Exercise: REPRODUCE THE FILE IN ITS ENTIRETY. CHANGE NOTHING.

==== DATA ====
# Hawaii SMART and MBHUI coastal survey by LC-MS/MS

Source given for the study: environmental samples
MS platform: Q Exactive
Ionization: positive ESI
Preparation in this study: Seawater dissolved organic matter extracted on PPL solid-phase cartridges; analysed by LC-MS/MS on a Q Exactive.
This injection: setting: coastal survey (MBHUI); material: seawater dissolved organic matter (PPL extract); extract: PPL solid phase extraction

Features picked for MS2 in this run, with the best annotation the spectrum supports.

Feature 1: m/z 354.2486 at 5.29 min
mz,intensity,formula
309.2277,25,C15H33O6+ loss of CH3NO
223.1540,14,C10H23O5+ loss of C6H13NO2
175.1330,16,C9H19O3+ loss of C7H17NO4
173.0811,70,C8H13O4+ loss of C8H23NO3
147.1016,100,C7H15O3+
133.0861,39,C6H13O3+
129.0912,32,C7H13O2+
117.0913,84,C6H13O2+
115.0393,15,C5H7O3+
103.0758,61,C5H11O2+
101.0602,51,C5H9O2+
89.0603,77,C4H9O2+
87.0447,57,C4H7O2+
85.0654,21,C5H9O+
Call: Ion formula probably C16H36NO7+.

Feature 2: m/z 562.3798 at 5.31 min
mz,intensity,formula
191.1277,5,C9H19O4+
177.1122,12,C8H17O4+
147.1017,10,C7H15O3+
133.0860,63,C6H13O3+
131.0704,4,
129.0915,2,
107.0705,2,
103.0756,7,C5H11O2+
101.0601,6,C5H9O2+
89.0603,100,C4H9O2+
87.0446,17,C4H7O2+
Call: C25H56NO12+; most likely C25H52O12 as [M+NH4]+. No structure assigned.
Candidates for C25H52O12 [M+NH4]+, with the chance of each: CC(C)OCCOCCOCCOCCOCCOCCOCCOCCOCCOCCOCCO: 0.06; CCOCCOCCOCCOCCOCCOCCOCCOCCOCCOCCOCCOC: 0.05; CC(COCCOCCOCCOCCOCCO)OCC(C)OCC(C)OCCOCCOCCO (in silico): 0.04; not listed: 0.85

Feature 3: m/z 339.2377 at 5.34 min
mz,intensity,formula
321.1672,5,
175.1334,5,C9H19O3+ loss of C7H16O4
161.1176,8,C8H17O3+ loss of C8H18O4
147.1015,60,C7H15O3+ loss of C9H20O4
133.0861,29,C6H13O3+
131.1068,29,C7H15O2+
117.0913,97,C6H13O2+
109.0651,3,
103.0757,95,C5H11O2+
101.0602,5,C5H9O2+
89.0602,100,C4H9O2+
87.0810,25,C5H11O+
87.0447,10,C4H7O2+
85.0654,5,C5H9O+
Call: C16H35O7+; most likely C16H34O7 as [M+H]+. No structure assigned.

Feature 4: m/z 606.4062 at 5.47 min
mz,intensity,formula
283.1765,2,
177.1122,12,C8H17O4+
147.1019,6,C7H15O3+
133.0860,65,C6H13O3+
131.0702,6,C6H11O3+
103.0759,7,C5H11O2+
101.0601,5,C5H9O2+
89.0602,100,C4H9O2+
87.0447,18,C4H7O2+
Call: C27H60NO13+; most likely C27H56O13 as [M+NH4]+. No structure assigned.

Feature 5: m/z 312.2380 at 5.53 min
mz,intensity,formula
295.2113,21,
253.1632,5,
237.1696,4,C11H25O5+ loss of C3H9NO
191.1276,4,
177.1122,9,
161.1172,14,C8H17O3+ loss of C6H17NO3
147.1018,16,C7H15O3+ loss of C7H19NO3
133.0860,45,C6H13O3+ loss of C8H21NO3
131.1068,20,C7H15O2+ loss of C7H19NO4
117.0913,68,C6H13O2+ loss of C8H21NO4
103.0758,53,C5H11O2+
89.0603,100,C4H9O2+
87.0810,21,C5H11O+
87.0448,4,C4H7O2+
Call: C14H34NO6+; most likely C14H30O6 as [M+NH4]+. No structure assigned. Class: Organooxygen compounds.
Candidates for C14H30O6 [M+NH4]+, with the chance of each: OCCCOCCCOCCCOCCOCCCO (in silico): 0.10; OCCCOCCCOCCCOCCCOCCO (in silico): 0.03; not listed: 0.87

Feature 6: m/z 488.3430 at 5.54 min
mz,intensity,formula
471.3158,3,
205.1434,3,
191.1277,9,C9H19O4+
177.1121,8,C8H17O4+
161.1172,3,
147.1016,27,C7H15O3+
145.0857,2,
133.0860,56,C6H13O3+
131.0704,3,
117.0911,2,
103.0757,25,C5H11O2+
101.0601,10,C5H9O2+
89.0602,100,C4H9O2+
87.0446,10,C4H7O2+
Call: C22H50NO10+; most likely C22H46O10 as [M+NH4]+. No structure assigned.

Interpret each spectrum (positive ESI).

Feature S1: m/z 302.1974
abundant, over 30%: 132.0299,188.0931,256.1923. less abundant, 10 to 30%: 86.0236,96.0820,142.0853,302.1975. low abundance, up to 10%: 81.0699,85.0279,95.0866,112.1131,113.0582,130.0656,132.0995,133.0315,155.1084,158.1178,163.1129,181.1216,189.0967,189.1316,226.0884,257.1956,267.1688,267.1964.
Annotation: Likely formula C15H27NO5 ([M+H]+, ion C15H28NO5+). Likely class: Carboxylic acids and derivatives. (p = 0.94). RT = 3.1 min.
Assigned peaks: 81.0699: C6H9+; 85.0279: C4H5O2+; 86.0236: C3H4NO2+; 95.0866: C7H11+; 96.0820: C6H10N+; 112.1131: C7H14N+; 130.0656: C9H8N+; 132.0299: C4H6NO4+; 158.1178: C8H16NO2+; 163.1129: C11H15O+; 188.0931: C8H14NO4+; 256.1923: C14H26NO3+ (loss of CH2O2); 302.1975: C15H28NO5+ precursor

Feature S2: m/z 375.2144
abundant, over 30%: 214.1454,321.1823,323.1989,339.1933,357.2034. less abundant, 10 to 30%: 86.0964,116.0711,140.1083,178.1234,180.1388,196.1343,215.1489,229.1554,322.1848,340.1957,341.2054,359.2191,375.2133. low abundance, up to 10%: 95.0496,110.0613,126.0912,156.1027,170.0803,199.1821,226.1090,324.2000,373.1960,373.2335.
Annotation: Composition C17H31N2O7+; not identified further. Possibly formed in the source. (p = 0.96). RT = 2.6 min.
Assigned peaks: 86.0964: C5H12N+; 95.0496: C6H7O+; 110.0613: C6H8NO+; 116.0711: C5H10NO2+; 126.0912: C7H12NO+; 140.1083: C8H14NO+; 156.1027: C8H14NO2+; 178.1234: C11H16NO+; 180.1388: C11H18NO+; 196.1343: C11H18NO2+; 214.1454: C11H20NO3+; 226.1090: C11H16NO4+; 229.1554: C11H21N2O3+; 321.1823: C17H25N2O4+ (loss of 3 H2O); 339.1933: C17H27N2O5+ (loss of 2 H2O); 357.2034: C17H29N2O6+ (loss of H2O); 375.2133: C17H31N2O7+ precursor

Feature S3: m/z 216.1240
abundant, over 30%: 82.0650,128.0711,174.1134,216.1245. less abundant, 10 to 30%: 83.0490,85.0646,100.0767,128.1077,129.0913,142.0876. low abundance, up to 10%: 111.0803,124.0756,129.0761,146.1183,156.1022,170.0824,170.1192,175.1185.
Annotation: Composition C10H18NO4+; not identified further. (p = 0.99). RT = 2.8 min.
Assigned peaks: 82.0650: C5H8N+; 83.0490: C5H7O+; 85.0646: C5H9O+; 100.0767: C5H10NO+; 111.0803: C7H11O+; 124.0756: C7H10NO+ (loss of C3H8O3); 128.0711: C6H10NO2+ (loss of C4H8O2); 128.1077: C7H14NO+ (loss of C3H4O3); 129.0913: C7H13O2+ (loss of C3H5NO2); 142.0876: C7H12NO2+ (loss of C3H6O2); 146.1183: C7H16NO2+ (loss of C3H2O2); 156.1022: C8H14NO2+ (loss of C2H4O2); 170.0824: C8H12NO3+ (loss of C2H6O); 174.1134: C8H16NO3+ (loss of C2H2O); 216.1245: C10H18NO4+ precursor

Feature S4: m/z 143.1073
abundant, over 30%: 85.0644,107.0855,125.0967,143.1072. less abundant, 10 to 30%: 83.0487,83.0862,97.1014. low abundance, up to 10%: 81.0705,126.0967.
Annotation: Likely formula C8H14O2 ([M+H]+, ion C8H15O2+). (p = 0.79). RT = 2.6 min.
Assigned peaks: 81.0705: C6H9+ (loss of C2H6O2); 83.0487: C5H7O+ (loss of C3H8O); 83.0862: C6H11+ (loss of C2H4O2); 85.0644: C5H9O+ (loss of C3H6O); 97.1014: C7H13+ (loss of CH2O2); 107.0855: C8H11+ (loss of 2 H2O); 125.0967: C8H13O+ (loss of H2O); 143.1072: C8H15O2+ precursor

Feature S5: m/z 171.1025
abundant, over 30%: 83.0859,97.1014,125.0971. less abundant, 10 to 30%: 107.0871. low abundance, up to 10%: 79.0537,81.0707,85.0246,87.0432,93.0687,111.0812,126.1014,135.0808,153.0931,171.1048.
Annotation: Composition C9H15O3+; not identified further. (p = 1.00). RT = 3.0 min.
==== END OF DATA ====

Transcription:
# Hawaii SMART and MBHUI coastal survey by LC-MS/MS

Source given for the study: environmental samples
MS platform: Q Exactive
Ionization: positive ESI
Preparation in this study: Seawater dissolved organic matter extracted on PPL solid-phase cartridges; analysed by LC-MS/MS on a Q Exactive.
This injection: setting: coastal survey (MBHUI); material: seawater dissolved organic matter (PPL extract); extract: PPL solid phase extraction

Features picked for MS2 in this run, with the best annotation the spectrum supports.

Feature 1: m/z 354.2486 at 5.29 min
mz,intensity,formula
309.2277,25,C15H33O6+ loss of CH3NO
223.1540,14,C10H23O5+ loss of C6H13NO2
175.1330,16,C9H19O3+ loss of C7H17NO4
173.0811,70,C8H13O4+ loss of C8H23NO3
147.1016,100,C7H15O3+
133.0861,39,C6H13O3+
129.0912,32,C7H13O2+
117.0913,84,C6H13O2+
115.0393,15,C5H7O3+
103.0758,61,C5H11O2+
101.0602,51,C5H9O2+
89.0603,77,C4H9O2+
87.0447,57,C4H7O2+
85.0654,21,C5H9O+
Call: Ion formula probably C16H36NO7+.

Feature 2: m/z 562.3798 at 5.31 min
mz,intensity,formula
191.1277,5,C9H19O4+
177.1122,12,C8H17O4+
147.1017,10,C7H15O3+
133.0860,63,C6H13O3+
131.0704,4,
129.0915,2,
107.0705,2,
103.0756,7,C5H11O2+
101.0601,6,C5H9O2+
89.0603,100,C4H9O2+
87.0446,17,C4H7O2+
Call: C25H56NO12+; most likely C25H52O12 as [M+NH4]+. No structure assigned.
Candidates for C25H52O12 [M+NH4]+, with the chance of each: CC(C)OCCOCCOCCOCCOCCOCCOCCOCCOCCOCCOCCO: 0.06; CCOCCOCCOCCOCCOCCOCCOCCOCCOCCOCCOCCOC: 0.05; CC(COCCOCCOCCOCCOCCO)OCC(C)OCC(C)OCCOCCOCCO (in silico): 0.04; not listed: 0.85

Feature 3: m/z 339.2377 at 5.34 min
mz,intensity,formula
321.1672,5,
175.1334,5,C9H19O3+ loss of C7H16O4
161.1176,8,C8H17O3+ loss of C8H18O4
147.1015,60,C7H15O3+ loss of C9H20O4
133.0861,29,C6H13O3+
131.1068,29,C7H15O2+
117.0913,97,C6H13O2+
109.0651,3,
103.0757,95,C5H11O2+
101.0602,5,C5H9O2+
89.0602,100,C4H9O2+
87.0810,25,C5H11O+
87.0447,10,C4H7O2+
85.0654,5,C5H9O+
Call: C16H35O7+; most likely C16H34O7 as [M+H]+. No structure assigned.

Feature 4: m/z 606.4062 at 5.47 min
mz,intensity,formula
283.1765,2,
177.1122,12,C8H17O4+
147.1019,6,C7H15O3+
133.0860,65,C6H13O3+
131.0702,6,C6H11O3+
103.0759,7,C5H11O2+
101.0601,5,C5H9O2+
89.0602,100,C4H9O2+
87.0447,18,C4H7O2+
Call: C27H60NO13+; most likely C27H56O13 as [M+NH4]+. No structure assigned.

Feature 5: m/z 312.2380 at 5.53 min
mz,intensity,formula
295.2113,21,
253.1632,5,
237.1696,4,C11H25O5+ loss of C3H9NO
191.1276,4,
177.1122,9,
161.1172,14,C8H17O3+ loss of C6H17NO3
147.1018,16,C7H15O3+ loss of C7H19NO3
133.0860,45,C6H13O3+ loss of C8H21NO3
131.1068,20,C7H15O2+ loss of C7H19NO4
117.0913,68,C6H13O2+ loss of C8H21NO4
103.0758,53,C5H11O2+
89.0603,100,C4H9O2+
87.0810,21,C5H11O+
87.0448,4,C4H7O2+
Call: C14H34NO6+; most likely C14H30O6 as [M+NH4]+. No structure assigned. Class: Organooxygen compounds.
Candidates for C14H30O6 [M+NH4]+, with the chance of each: OCCCOCCCOCCCOCCOCCCO (in silico): 0.10; OCCCOCCCOCCCOCCCOCCO (in silico): 0.03; not listed: 0.87

Feature 6: m/z 488.3430 at 5.54 min
mz,intensity,formula
471.3158,3,
205.1434,3,
191.1277,9,C9H19O4+
177.1121,8,C8H17O4+
161.1172,3,
147.1016,27,C7H15O3+
145.0857,2,
133.0860,56,C6H13O3+
131.0704,3,
117.0911,2,
103.0757,25,C5H11O2+
101.0601,10,C5H9O2+
89.0602,100,C4H9O2+
87.0446,10,C4H7O2+
Call: C22H50NO10+; most likely C22H46O10 as [M+NH4]+. No structure assigned.

Interpret each spectrum (positive ESI).

Feature S1: m/z 302.1974
abundant, over 30%: 132.0299,188.0931,256.1923. less abundant, 10 to 30%: 86.0236,96.0820,142.0853,302.1975. low abundance, up to 10%: 81.0699,85.0279,95.0866,112.1131,113.0582,130.0656,132.0995,133.0315,155.1084,158.1178,163.1129,181.1216,189.0967,189.1316,226.0884,257.1956,267.1688,267.1964.
Annotation: Likely formula C15H27NO5 ([M+H]+, ion C15H28NO5+). Likely class: Carboxylic acids and derivatives. (p = 0.94). RT = 3.1 min.
Assigned peaks: 81.0699: C6H9+; 85.0279: C4H5O2+; 86.0236: C3H4NO2+; 95.0866: C7H11+; 96.0820: C6H10N+; 112.1131: C7H14N+; 130.0656: C9H8N+; 132.0299: C4H6NO4+; 158.1178: C8H16NO2+; 163.1129: C11H15O+; 188.0931: C8H14NO4+; 256.1923: C14H26NO3+ (loss of CH2O2); 302.1975: C15H28NO5+ precursor

Feature S2: m/z 375.2144
abundant, over 30%: 214.1454,321.1823,323.1989,339.1933,357.2034. less abundant, 10 to 30%: 86.0964,116.0711,140.1083,178.1234,180.1388,196.1343,215.1489,229.1554,322.1848,340.1957,341.2054,359.2191,375.2133. low abundance, up to 10%: 95.0496,110.0613,126.0912,156.1027,170.0803,199.1821,226.1090,324.2000,373.1960,373.2335.
Annotation: Composition C17H31N2O7+; not identified further. Possibly formed in the source. (p = 0.96). RT = 2.6 min.
Assigned peaks: 86.0964: C5H12N+; 95.0496: C6H7O+; 110.0613: C6H8NO+; 116.0711: C5H10NO2+; 126.0912: C7H12NO+; 140.1083: C8H14NO+; 156.1027: C8H14NO2+; 178.1234: C11H16NO+; 180.1388: C11H18NO+; 196.1343: C11H18NO2+; 214.1454: C11H20NO3+; 226.1090: C11H16NO4+; 229.1554: C11H21N2O3+; 321.1823: C17H25N2O4+ (loss of 3 H2O); 339.1933: C17H27N2O5+ (loss of 2 H2O); 357.2034: C17H29N2O6+ (loss of H2O); 375.2133: C17H31N2O7+ precursor

Feature S3: m/z 216.1240
abundant, over 30%: 82.0650,128.0711,174.1134,216.1245. less abundant, 10 to 30%: 83.0490,85.0646,100.0767,128.1077,129.0913,142.0876. low abundance, up to 10%: 111.0803,124.0756,129.0761,146.1183,156.1022,170.0824,170.1192,175.1185.
Annotation: Composition C10H18NO4+; not identified further. (p = 0.99). RT = 2.8 min.
Assigned peaks: 82.0650: C5H8N+; 83.0490: C5H7O+; 85.0646: C5H9O+; 100.0767: C5H10NO+; 111.0803: C7H11O+; 124.0756: C7H10NO+ (loss of C3H8O3); 128.0711: C6H10NO2+ (loss of C4H8O2); 128.1077: C7H14NO+ (loss of C3H4O3); 129.0913: C7H13O2+ (loss of C3H5NO2); 142.0876: C7H12NO2+ (loss of C3H6O2); 146.1183: C7H16NO2+ (loss of C3H2O2); 156.1022: C8H14NO2+ (loss of C2H4O2); 170.0824: C8H12NO3+ (loss of C2H6O); 174.1134: C8H16NO3+ (loss of C2H2O); 216.1245: C10H18NO4+ precursor

Feature S4: m/z 143.1073
abundant, over 30%: 85.0644,107.0855,125.0967,143.1072. less abundant, 10 to 30%: 83.0487,83.0862,97.1014. low abundance, up to 10%: 81.0705,126.0967.
Annotation: Likely formula C8H14O2 ([M+H]+, ion C8H15O2+). (p = 0.79). RT = 2.6 min.
Assigned peaks: 81.0705: C6H9+ (loss of C2H6O2); 83.0487: C5H7O+ (loss of C3H8O); 83.0862: C6H11+ (loss of C2H4O2); 85.0644: C5H9O+ (loss of C3H6O); 97.1014: C7H13+ (loss of CH2O2); 107.0855: C8H11+ (loss of 2 H2O); 125.0967: C8H13O+ (loss of H2O); 143.1072: C8H15O2+ precursor

Feature S5: m/z 171.1025
abundant, over 30%: 83.0859,97.1014,125.0971. less abundant, 10 to 30%: 107.0871. low abundance, up to 10%: 79.0537,81.0707,85.0246,87.0432,93.0687,111.0812,126.1014,135.0808,153.0931,171.1048.
Annotation: Composition C9H15O3+; not identified further. (p = 1.00). RT = 3.0 min.